on 15 October 2012
For `Electric Landlady' (coined by long-term collaborator Johnny Marr who rented a flat from Kirsty) Kirsty brought forward a new latin sound that had caught her ear after working on David Byrne's `Rei Momo' along with a Fania All-Stars LP that she had cherished for some years prior. The most striking example of this inspiration is the `My Affair' track, which stands out as a masterpiece through and through which Kirsty proudly performed up to her very last gig. This latin influence would reach its pinnacle with a very Cuban sounding `Tropical Brainstorm' while for the most part of `Electric Landlady' we are treated to generous, subdued lashings of horn and string sections which deviates from the contemplative country-rock `Kite' entirely but still somehow takes its place.
There's also an urban and almost grimy undertone with leading single `Walking Down Madison' and criminally understated `Lying Down' which boasts one of Kirsty's best lyrics amidst siren-like wails of electric guitar. On the opposing end of the spectrum there's even a trace of folk-rock with the heart-wrenching serenity of `The Hardest Word', written by Kirsty and brother, Hamish for their father. The Pogues follow-up their Kirsty duet `Miss Otis Regrets' by playing out the last track of the album `The One And Only' which is an iconic Kirsty moment and features, justifiably, as the subtitle of Salvo's reissue campaign.
Plenty more lacklustre men take a clobbering with not so lacklustre `He Never Mentioned Love' and single number three `All I Ever Wanted' in true Kirsty-style with razor sharp wit and Shangri-La harmonies. Not to imply that Kirsty is at all callous: `We'll Never Pass This Way Again' isn't tragic because it sings of a disappointing lover or happiness gone wrong; there's no right or wrong here, just a selfless and very painful ending. I haven't even begun to talk about the (sadly) still-relevant `Children of the Revolution', a beautiful track composed by Johnny Marr and written by Kirsty which tells of the real victims of a world at war. It reads like poetry and plays like art, at parts taking on a mock-naivety to really drive home the point; `Murder comes by sea and from the skies / It's shiny and it's quick to take their lives'.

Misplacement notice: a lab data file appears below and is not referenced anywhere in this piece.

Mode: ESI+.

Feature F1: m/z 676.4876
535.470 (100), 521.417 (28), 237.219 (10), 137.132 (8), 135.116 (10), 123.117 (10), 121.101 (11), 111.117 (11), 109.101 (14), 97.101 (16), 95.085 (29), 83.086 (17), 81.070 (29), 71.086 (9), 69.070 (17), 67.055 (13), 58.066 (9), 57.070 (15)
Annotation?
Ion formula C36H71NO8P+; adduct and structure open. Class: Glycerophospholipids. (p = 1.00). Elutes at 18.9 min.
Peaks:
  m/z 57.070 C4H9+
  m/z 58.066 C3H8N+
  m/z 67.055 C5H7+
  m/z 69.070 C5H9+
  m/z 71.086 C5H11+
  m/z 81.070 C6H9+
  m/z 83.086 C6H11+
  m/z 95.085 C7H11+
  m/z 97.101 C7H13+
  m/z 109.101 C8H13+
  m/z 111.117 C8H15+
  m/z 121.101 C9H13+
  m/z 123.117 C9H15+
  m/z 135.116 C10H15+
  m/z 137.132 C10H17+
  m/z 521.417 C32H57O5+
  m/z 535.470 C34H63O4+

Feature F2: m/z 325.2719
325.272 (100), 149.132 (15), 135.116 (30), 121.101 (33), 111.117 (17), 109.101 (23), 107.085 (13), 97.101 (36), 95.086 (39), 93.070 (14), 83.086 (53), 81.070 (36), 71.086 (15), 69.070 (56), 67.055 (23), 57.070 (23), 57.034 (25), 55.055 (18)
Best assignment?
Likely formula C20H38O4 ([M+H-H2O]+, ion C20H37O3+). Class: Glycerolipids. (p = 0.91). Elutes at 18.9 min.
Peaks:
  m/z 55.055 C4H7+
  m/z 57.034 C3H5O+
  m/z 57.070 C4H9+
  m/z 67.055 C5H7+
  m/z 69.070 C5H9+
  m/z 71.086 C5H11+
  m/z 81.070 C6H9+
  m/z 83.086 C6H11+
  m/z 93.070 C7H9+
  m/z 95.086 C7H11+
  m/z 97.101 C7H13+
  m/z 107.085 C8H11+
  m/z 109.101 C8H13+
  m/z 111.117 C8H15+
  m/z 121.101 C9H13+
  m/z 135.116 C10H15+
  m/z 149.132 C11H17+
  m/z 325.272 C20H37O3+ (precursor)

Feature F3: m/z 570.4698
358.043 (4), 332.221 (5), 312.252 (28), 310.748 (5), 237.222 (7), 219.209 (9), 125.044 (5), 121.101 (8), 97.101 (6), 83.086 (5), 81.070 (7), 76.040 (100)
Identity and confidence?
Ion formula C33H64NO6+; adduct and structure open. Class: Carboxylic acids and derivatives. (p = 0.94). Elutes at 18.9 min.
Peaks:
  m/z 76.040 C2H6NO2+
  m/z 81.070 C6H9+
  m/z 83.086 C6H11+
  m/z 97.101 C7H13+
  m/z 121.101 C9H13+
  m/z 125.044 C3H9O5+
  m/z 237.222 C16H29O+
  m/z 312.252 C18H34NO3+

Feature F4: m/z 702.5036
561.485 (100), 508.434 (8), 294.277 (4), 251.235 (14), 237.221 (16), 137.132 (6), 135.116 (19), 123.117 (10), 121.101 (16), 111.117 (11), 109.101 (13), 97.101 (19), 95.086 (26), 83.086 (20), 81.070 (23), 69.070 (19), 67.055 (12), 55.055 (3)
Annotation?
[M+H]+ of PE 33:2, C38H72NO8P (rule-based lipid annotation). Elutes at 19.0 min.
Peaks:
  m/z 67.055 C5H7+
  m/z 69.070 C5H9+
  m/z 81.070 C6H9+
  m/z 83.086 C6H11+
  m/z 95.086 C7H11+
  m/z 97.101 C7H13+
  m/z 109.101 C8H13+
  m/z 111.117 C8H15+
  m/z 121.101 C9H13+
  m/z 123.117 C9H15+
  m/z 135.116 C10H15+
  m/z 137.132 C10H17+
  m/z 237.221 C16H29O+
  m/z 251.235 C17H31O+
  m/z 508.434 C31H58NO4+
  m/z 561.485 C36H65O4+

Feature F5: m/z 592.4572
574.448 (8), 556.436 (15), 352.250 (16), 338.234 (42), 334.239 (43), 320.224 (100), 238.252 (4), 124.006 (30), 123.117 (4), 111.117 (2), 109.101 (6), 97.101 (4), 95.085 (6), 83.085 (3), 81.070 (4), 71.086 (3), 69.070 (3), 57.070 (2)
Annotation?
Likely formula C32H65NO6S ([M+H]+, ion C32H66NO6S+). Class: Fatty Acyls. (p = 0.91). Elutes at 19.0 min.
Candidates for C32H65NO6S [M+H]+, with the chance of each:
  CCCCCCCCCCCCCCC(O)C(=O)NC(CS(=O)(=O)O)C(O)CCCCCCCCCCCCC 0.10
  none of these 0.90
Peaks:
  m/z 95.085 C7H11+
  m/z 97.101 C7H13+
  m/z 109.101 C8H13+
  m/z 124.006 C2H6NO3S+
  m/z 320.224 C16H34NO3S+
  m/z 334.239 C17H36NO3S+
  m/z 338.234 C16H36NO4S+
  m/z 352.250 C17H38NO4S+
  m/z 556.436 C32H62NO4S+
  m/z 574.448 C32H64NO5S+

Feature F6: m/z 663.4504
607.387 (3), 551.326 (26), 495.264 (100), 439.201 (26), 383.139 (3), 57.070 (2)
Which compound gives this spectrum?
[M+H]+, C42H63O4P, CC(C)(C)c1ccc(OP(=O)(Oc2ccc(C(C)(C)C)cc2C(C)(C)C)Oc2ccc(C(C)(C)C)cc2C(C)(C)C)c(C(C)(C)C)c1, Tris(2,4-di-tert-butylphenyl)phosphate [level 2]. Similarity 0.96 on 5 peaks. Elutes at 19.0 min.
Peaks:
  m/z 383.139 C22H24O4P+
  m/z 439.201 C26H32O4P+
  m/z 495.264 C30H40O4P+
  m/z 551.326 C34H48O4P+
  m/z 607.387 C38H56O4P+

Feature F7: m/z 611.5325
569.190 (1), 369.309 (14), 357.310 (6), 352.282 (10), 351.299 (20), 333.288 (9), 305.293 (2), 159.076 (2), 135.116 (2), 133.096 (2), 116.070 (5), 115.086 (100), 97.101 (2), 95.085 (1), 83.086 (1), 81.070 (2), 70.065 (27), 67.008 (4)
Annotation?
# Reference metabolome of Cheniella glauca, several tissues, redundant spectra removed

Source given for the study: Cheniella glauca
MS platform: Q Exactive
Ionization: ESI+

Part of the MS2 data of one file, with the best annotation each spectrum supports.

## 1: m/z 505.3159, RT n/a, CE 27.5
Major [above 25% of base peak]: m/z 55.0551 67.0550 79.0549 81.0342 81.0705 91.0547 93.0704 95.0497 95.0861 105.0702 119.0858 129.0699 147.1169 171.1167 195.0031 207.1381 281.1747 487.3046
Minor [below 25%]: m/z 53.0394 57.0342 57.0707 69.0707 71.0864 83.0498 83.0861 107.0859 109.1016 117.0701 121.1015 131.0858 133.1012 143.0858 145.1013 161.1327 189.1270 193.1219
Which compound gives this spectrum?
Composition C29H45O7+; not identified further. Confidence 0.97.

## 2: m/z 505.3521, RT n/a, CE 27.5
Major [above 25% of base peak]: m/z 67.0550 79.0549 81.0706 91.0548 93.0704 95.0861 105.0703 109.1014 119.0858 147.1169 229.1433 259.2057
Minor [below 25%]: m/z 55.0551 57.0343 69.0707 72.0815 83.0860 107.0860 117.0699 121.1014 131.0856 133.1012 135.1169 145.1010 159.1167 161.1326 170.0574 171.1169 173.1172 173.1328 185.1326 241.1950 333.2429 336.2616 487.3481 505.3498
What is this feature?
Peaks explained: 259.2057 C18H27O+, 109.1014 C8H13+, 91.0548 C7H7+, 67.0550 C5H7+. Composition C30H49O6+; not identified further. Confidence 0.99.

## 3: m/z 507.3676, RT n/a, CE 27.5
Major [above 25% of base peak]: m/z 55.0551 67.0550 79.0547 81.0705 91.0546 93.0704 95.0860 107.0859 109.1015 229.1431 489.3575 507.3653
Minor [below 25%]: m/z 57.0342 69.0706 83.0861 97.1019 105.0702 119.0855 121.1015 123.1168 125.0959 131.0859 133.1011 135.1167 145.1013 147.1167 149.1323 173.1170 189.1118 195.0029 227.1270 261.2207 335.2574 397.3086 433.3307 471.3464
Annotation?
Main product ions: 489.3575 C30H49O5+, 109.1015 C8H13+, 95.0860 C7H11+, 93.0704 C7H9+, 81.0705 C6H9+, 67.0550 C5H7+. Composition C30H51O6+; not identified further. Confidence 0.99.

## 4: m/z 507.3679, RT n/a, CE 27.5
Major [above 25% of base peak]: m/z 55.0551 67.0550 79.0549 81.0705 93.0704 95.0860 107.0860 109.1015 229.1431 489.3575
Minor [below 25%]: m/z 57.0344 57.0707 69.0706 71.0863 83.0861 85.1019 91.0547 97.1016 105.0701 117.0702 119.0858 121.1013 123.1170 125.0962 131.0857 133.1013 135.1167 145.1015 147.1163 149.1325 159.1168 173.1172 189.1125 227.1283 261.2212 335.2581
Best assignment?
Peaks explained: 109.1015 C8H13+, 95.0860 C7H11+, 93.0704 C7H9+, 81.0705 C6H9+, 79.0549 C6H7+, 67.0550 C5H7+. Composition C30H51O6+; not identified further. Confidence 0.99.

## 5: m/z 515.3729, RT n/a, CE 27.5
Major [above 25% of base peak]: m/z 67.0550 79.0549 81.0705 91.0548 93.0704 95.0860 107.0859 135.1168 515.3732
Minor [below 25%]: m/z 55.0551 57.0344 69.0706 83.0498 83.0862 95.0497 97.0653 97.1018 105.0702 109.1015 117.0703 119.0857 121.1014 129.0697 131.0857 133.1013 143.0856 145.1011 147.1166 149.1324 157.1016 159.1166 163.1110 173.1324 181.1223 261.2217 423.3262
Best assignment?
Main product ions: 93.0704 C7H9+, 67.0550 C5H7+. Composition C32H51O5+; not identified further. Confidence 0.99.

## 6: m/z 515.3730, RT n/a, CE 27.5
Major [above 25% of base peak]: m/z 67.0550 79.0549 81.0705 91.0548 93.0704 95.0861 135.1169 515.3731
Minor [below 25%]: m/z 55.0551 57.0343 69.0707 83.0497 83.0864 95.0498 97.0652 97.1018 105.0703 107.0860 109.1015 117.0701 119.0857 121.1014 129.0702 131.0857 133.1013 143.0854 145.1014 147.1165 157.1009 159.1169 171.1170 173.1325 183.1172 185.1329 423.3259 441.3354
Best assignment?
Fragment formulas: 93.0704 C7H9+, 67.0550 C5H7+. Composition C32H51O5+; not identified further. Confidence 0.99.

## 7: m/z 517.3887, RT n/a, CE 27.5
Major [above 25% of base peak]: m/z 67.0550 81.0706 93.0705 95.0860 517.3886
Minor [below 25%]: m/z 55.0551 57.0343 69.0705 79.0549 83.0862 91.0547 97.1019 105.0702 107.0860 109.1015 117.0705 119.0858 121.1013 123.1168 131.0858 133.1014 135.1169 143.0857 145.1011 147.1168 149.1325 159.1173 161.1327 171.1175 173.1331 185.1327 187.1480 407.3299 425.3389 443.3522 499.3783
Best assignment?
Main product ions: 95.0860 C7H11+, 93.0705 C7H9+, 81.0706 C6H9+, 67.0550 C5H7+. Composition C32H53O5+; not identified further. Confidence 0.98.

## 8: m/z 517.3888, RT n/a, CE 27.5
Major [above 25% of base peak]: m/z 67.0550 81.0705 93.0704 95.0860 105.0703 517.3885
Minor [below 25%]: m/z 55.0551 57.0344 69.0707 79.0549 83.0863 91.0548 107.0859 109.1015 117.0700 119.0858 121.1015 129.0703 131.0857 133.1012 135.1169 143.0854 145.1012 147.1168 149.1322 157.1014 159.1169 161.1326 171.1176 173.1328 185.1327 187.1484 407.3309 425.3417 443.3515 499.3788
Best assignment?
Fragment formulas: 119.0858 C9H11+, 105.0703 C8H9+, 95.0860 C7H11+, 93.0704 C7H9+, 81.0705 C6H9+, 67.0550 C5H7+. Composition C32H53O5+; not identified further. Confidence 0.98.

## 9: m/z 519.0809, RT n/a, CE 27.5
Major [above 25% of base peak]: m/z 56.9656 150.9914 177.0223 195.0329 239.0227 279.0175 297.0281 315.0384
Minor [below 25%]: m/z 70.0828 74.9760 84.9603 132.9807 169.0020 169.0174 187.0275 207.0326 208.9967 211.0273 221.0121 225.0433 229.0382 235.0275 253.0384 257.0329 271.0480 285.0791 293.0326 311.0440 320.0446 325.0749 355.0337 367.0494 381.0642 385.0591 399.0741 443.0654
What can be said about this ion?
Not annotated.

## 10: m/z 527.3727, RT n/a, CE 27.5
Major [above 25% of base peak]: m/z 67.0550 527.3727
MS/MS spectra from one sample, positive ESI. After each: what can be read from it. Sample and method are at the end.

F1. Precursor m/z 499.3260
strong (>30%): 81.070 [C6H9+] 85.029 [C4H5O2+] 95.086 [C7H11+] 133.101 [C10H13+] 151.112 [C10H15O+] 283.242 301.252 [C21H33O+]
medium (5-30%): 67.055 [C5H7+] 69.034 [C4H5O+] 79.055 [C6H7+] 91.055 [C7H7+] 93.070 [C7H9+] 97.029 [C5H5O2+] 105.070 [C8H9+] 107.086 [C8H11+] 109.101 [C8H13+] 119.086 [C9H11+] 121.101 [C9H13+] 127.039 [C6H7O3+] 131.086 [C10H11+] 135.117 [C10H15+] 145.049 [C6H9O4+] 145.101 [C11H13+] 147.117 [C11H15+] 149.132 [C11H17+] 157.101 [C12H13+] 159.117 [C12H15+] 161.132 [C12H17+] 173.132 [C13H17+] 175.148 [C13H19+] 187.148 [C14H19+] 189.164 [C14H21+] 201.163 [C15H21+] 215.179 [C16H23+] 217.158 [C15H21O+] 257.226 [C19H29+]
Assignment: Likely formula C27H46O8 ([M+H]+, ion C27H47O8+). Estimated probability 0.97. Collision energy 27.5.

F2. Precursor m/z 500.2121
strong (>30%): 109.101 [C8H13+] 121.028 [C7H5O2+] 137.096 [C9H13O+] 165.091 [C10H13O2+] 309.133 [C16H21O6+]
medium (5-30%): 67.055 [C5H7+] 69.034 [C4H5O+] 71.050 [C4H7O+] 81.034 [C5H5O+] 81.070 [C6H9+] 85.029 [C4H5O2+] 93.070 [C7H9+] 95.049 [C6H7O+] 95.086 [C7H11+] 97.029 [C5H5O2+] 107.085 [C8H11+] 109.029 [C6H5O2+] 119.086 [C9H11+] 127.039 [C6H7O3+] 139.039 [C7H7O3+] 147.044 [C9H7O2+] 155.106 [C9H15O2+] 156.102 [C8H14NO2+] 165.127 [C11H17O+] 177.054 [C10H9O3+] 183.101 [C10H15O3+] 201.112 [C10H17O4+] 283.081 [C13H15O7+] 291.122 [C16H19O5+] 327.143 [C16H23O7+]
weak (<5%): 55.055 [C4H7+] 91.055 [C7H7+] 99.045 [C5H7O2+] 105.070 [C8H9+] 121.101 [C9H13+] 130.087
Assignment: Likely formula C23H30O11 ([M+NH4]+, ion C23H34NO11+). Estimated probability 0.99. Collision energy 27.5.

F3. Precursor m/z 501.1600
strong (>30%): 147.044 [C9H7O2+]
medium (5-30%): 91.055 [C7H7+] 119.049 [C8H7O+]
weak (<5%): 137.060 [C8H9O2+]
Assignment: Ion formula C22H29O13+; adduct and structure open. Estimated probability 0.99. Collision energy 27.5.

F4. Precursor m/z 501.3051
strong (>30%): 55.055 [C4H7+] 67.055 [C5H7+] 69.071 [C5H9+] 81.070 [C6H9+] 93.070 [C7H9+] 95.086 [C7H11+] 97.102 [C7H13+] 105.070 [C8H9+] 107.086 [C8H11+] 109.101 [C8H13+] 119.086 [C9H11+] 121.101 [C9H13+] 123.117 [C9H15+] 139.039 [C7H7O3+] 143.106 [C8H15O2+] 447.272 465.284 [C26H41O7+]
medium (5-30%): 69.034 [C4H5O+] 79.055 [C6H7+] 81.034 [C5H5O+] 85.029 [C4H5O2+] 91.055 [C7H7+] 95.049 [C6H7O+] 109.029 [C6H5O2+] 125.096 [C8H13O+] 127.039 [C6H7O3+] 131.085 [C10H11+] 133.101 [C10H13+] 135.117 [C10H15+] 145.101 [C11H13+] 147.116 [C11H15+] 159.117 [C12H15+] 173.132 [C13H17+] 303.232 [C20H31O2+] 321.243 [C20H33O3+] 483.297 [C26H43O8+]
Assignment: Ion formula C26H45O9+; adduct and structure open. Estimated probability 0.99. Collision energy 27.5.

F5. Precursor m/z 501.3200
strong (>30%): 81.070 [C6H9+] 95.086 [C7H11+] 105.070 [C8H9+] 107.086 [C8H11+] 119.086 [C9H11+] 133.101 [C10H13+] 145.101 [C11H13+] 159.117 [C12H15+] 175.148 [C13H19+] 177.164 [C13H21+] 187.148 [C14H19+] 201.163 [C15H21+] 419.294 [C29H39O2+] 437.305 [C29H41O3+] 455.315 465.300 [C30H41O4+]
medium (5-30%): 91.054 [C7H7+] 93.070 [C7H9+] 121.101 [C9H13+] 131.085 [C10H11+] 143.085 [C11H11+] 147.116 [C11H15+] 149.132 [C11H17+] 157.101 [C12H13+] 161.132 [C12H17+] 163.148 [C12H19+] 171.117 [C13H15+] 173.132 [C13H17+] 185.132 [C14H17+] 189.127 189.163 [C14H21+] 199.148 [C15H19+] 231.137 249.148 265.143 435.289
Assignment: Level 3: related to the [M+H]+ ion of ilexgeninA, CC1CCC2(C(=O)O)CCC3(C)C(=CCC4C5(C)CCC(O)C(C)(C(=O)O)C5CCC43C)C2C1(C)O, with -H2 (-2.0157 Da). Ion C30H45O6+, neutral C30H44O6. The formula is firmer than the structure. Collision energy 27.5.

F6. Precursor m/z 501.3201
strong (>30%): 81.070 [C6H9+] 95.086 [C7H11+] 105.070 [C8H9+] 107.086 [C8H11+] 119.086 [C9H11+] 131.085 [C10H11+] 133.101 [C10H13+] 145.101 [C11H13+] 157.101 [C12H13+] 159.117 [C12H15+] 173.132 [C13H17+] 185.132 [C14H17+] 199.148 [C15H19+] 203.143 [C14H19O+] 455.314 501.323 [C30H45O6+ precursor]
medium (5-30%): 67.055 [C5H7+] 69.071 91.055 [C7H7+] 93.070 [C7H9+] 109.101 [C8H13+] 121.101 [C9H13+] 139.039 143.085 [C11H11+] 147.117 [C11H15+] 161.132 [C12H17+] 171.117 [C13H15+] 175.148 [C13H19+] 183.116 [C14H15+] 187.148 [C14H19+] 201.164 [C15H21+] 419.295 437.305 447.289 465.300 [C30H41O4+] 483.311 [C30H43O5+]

Kirsty effortlessly pulls songs together with her faultless and infectious voice; sometimes tempting, sometimes dangerous; She shows herself as an incomparable lyricist with a wit, wisdom and wordplay unmatched whilst her musical ear remains tuned to perfection. Meanwhile husband Steve Lillywhite handles the production, knowing exactly how to measure Kirsty's vocals. From a clinical point of view this album is inconsistent in its wide and diverse range, however its beauty and its talent and its knowledge played and sung by experts of the trade hold it together effortlessly and seamlessly. So enticing and so alluring you really won't find yourself thinking `Now that folkie track came out of nowhere', you'll just be glad it did.
This reissue is chock-full of b-sides and remixes with the friendly and familiar faces of The Pogues and one Mr. Billy Bragg to sweeten the deal; fill your boots, there isn't a throwaway song in sight. Some of the disc-2 tracks are among my very favourites, but at the risk of typing an essay I'll leave you re/discover those for yourself. Digi-packed with lyrics and some shots of Kirsty and the page-long list of musicians, which serve as a reminder of just how admirable these artists are and what a tragically rare and beautiful thing a Kirsty MacColl album is. Enjoy every second; albums like this are very few and very far between.